Poorly controlled blood pressure may result in a stroke or heart damage, further affecting Theresa’s health and ability to live independently.

As high as one-third (30%) of all patients find themselves back in the hospital less than a month after a hospital stay.

Medication errors are one of the highest causes of repeat hospitalization stays.

Brown bag medication reviews completed by doctors, nurses, and pharmacists often reveal problems. In a typical program, at least some parts of patient medication schedules are inaccurate. Many people also take duplicate medications because they are taking both the generic and brand name for the prescription. Filling medications at the same pharmacy every time will prevent these errors as pharmacists watch for these type of errors when filling prescriptions.

The bottom line, most important result of any medication review is safety. Patients who continue to take medications inaccurately are more likely to require a return admission to the hospital and possibly experience life-threatening medical harm requiring a stay in an intensive care unit.

How can you prevent medication errors from occurring?

1. Keep a current list of your medications in your wallet.

2. Take all of your medications in a bag with you to each doctor visit. Also, pull out your medication list and review it for accuracy as your pill bottles are reviewed.

3. Update your medication list every time a medicine is changed, added, or stopped.

4. Use one pharmacy to fill all of your prescriptions.

5. Pay attention to instructions provided by your health care provider.

6. Be comfortable asking questions about anything that you don’t understand when explanations are provided for you.

7. Request written directions to take along with you, just in case you forget parts of the instructions.

8. Ask someone to attend all doctors visits with you. Ask your companion to listen, take notes and ask questions during the visit to help you recall information later.

9. Review all the information provided you with your companion after you return home. Take notes about any followup questions you may need to talk about with your health care provider.

10. If you are hospitalized and are returning home, ask your family member or designated driver to be there with you for the discharge paperwork review and to help answer any questions at that time.

11. Don’t let the discharge instructions get buried beneath everything once you return home. It is a busy, hectic process to get reorganized when returning home from the hospital! Reviewing the instructions several times is important. There is so much information to remember, it can be overwhelming. Be kind to yourself and review the notes a few times knowing you are taking good care of yourself.

12. Request Medicare-certified home health agency services upon discharge home to assist you in the transition to home. If services weren’t started right after you leave the hospital, you may call your doctors office and request home health visits. The visiting nurse will assist you in assuring that you are taking medications accurately and provide more training and teaching about your health condition(s), medications, diet and fluid management, pain management, and lifestyle changes that are needed to help you remain healthy and avoid a return trip to the hospital. The nurse will make recommendations for other in-home visits such as Physical Therapy, Occupational Therapy, Speech Therapy, Social work services, and even home health aide services to assist with personal care for a short period as you recuperate at home.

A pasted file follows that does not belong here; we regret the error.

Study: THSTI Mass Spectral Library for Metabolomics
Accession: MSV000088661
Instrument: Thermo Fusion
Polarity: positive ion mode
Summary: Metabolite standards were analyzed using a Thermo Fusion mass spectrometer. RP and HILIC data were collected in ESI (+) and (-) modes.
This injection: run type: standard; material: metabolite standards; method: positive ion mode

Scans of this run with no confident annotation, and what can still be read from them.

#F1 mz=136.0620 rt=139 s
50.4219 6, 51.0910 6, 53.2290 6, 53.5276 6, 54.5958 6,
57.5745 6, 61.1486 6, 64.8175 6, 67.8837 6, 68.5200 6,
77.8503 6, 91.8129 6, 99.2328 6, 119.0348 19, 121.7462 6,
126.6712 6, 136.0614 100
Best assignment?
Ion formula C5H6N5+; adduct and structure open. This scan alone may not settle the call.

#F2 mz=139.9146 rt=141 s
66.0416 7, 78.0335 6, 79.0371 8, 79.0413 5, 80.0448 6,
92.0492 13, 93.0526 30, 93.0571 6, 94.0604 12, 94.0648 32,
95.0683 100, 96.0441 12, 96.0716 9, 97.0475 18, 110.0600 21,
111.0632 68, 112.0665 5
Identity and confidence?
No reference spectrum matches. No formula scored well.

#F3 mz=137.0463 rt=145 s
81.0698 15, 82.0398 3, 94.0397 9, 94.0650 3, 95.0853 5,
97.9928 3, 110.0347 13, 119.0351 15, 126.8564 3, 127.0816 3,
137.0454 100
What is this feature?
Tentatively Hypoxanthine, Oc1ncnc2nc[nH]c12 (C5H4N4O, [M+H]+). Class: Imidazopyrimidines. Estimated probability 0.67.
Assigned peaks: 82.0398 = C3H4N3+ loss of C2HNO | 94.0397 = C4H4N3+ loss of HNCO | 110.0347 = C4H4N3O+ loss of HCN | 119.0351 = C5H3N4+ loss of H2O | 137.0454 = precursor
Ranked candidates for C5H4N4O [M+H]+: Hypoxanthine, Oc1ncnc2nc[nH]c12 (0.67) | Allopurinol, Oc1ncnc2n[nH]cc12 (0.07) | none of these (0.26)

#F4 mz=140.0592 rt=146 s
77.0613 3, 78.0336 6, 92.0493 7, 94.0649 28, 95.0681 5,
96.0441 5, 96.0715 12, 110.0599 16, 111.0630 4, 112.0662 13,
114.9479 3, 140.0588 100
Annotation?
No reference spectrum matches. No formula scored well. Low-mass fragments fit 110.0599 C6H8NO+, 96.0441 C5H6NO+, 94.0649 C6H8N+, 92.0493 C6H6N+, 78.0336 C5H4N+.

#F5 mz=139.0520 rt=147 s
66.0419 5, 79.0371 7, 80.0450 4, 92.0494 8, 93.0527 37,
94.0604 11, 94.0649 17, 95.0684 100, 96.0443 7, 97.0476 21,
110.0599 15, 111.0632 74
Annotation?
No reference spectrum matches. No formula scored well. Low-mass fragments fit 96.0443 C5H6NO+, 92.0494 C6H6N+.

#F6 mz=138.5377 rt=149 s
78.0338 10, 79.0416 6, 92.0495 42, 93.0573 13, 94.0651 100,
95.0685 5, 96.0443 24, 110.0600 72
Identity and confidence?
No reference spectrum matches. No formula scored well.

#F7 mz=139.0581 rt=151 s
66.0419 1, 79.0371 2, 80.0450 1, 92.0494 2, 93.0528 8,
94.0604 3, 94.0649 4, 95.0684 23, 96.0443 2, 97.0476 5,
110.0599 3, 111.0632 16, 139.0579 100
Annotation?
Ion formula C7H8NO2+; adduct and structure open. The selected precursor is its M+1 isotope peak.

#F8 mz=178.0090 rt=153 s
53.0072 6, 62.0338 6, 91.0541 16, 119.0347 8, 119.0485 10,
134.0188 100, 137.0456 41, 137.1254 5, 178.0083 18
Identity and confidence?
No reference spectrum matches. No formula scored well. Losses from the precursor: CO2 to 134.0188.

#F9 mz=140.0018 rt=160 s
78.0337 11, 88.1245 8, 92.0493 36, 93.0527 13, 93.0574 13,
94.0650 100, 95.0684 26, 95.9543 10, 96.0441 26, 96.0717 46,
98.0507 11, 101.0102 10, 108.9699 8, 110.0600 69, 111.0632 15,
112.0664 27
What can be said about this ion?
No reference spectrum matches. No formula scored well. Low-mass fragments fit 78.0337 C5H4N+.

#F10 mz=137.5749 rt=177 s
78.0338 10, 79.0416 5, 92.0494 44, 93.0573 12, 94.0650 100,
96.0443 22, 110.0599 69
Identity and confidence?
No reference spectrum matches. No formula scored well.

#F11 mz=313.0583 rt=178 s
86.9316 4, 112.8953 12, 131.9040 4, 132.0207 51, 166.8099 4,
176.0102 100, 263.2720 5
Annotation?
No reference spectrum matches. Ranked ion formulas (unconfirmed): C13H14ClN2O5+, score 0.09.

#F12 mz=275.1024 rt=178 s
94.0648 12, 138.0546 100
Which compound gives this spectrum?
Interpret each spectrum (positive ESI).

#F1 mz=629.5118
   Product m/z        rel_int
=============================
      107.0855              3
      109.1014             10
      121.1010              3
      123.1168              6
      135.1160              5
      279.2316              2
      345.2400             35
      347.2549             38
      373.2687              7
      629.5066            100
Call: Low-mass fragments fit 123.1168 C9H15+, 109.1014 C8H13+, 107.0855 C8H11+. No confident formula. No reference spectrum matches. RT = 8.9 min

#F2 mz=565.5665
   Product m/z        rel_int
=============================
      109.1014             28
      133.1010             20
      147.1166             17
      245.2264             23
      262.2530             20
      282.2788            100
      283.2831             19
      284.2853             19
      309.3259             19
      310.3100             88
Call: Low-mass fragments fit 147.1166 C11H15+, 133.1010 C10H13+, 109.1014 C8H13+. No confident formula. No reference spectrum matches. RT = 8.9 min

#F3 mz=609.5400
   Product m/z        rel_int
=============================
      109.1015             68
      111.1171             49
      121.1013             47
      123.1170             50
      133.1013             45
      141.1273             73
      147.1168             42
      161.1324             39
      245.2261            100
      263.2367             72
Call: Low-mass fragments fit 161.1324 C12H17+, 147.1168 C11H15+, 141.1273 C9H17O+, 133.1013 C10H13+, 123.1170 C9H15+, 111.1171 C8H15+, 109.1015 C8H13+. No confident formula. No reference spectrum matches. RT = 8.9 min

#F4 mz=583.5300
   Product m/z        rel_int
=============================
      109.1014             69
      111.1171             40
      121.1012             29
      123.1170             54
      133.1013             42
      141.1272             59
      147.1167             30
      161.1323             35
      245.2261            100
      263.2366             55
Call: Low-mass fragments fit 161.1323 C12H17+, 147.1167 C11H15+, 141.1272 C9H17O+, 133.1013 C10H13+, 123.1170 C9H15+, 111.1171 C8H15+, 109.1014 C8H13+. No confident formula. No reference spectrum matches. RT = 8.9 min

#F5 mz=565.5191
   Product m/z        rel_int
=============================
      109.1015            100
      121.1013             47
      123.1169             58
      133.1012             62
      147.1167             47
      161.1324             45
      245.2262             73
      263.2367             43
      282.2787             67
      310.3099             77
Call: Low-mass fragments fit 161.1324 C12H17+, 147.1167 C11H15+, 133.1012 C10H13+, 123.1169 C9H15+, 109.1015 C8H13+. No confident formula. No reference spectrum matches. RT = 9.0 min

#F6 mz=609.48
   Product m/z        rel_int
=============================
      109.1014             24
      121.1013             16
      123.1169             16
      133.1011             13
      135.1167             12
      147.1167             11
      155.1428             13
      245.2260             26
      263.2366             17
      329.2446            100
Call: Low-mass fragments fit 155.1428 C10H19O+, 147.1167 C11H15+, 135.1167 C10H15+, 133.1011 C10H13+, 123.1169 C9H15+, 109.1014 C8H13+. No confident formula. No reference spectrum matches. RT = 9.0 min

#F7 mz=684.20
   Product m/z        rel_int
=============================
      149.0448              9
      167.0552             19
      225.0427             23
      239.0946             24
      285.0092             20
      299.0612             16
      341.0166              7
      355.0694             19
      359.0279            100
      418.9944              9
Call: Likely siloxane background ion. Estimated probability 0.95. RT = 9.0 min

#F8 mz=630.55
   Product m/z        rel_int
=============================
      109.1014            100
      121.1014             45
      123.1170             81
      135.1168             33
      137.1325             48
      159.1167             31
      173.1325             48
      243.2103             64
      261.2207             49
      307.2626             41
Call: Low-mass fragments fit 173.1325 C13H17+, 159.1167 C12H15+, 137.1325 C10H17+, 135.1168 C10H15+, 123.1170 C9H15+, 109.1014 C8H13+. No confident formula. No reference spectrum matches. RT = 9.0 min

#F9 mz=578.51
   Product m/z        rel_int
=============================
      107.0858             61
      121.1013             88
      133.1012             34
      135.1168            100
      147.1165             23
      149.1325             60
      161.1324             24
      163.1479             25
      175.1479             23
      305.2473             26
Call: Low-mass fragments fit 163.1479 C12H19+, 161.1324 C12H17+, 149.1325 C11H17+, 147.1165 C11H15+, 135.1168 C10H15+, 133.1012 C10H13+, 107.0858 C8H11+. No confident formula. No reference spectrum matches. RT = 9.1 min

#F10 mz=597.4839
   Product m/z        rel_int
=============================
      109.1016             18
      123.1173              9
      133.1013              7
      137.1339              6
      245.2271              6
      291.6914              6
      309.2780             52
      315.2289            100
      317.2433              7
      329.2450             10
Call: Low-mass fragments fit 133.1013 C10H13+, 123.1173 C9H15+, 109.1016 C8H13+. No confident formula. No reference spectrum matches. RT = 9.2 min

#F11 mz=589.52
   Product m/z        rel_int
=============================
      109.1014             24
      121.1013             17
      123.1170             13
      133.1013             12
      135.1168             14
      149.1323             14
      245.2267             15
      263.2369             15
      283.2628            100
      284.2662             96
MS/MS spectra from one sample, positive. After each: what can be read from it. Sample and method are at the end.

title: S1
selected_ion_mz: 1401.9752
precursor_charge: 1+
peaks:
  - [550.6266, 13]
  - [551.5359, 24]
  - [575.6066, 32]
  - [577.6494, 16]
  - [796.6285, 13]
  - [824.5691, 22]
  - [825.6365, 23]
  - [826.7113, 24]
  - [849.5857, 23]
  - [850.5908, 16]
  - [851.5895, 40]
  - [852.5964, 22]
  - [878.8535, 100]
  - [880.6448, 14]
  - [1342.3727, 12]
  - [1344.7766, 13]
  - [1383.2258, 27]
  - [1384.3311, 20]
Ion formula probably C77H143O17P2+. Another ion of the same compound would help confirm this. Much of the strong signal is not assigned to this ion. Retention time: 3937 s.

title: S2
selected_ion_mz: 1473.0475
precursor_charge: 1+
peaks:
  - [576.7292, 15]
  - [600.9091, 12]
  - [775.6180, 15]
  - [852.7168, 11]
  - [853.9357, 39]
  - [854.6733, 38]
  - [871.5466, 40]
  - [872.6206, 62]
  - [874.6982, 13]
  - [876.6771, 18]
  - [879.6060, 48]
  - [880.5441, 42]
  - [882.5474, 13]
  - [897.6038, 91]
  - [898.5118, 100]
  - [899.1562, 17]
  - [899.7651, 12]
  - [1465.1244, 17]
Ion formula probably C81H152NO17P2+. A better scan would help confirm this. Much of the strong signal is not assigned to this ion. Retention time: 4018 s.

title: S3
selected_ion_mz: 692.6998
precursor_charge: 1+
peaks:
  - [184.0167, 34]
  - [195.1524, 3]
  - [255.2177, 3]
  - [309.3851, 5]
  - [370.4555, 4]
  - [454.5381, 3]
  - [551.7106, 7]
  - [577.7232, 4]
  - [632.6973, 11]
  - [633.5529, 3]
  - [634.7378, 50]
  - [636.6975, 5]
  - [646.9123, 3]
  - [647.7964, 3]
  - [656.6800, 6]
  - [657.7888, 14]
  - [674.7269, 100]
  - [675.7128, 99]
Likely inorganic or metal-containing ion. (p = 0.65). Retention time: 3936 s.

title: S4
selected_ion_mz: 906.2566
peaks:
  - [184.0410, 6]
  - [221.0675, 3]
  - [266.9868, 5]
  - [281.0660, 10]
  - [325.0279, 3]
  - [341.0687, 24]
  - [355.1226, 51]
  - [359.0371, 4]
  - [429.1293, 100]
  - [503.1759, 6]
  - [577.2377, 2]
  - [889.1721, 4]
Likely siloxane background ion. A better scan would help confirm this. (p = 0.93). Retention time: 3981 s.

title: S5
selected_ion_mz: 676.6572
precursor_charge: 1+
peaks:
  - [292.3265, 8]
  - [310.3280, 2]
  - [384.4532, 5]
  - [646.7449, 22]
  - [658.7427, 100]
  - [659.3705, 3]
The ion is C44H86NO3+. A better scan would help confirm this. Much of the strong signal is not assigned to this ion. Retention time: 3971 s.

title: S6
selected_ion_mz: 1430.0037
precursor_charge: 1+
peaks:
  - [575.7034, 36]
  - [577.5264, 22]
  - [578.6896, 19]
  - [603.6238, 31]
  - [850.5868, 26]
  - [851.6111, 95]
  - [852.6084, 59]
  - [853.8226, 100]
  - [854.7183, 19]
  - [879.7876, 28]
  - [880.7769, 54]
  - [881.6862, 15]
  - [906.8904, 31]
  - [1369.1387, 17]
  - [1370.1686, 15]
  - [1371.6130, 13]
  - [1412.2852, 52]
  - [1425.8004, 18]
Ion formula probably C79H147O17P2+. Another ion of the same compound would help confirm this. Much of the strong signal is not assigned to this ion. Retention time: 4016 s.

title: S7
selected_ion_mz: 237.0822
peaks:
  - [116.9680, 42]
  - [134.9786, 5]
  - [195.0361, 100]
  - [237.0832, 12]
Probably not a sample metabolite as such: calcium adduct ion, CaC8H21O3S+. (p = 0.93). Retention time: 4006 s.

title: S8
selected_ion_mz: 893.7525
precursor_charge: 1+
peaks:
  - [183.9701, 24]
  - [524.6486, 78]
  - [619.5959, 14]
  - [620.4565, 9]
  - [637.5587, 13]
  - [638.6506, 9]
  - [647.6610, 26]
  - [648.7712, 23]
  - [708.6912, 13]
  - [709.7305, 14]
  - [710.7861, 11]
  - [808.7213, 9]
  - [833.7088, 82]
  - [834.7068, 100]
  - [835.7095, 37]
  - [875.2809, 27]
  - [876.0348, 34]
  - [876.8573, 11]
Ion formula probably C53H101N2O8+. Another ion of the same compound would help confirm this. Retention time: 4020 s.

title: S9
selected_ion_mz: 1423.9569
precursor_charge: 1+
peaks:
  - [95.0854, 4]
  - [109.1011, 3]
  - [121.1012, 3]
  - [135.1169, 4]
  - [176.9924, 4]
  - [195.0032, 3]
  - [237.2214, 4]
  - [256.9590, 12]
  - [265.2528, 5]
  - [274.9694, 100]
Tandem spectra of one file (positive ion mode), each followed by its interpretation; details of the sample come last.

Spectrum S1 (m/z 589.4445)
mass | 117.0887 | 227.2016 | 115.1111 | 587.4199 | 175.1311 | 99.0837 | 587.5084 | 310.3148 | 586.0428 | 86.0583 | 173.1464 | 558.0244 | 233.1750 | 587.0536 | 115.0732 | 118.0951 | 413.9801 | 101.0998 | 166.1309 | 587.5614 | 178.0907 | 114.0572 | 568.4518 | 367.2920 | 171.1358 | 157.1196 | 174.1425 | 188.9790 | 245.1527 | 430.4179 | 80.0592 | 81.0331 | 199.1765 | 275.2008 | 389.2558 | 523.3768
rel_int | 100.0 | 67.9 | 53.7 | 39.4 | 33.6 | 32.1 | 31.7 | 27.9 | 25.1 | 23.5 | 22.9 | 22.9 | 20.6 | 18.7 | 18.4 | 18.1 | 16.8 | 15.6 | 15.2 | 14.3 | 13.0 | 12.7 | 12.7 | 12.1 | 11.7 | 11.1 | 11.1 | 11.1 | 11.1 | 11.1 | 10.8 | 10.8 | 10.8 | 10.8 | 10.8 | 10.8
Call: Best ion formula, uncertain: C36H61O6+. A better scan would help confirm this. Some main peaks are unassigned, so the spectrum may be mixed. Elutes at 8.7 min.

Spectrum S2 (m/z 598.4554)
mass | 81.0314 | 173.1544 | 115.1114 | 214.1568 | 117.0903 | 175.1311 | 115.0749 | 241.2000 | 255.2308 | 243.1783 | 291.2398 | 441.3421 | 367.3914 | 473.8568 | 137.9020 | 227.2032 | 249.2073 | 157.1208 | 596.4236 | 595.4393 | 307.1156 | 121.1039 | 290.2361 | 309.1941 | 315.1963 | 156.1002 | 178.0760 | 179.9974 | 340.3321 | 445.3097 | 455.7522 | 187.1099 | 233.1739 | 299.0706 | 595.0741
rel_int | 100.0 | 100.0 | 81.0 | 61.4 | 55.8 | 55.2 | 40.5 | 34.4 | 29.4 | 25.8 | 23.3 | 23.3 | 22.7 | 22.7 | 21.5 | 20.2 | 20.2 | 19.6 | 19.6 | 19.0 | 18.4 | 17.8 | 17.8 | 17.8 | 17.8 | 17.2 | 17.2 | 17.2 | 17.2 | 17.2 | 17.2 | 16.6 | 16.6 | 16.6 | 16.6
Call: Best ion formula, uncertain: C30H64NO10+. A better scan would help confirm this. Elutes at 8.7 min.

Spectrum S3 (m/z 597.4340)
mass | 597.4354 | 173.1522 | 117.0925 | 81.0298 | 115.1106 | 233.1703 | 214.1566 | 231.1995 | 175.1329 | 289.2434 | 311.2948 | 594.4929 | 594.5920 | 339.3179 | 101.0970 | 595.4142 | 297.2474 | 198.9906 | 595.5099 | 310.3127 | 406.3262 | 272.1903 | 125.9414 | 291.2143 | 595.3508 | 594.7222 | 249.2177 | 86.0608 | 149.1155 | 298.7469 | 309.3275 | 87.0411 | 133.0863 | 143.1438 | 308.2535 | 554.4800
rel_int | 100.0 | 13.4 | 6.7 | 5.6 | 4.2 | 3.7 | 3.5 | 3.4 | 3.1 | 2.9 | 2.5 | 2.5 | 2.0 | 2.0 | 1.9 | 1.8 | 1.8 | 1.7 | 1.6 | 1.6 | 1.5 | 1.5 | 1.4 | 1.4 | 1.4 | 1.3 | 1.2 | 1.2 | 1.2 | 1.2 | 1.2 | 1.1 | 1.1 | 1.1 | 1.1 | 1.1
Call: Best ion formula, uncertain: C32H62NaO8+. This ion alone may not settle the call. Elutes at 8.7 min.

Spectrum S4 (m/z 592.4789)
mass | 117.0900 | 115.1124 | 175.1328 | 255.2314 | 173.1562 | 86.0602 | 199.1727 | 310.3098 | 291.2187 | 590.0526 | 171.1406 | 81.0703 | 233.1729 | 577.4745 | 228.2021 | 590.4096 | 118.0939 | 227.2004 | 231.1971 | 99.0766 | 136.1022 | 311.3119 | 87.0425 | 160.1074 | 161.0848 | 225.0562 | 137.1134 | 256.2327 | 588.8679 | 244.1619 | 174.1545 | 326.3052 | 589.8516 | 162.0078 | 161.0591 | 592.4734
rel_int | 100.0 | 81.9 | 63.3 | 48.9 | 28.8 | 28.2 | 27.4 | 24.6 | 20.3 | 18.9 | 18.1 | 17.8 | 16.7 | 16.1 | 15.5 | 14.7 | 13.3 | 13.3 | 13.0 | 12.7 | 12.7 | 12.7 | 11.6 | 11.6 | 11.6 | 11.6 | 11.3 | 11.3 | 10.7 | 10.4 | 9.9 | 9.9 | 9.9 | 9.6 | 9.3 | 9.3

13. Always schedule and keep follow-up health care provider/doctor appointments. An appointment to your health care provider is important to be sure that you are recovering well. Your health care provider may make further adjustments as needed to help you continue to recuperate at home.

These tips will prevent many complications in your health, no matter what the medical diagnosis is. In the end, communication is the key ingredient.

Home Health: A Safe Transition Home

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Home Health is an opportunity to provide care, one patient at a time.

With no distractions, in a patient’s home, nurses and therapists have an opportunity to translate health care instructions into part of a patient’s daily routine.

Sixty percent (60%) of patients have unresolved questions related to their health care at the time of a hospital discharge.

The home health team provides safe transitions to home, providing follow-up care at home following a hospital stay, surgery, illness, or change in condition.

Identify barriers to care in the home.

Ensure doctor’s orders are being followed.

Explain post-hospital care in ways that patients understand.

Evaluate safety and medical needs.

This is the daily impact of a Health Calls home health nurse in a respected team.

 

Nurses in home health provide a highly skilled, broad range of nursing skills including chronic disease management, use astute assessment skills to identify potentially critical acute changes early,  fall risk assessment and interventions, medication management, complex wound care, and patient teaching for complex health needs and disability care.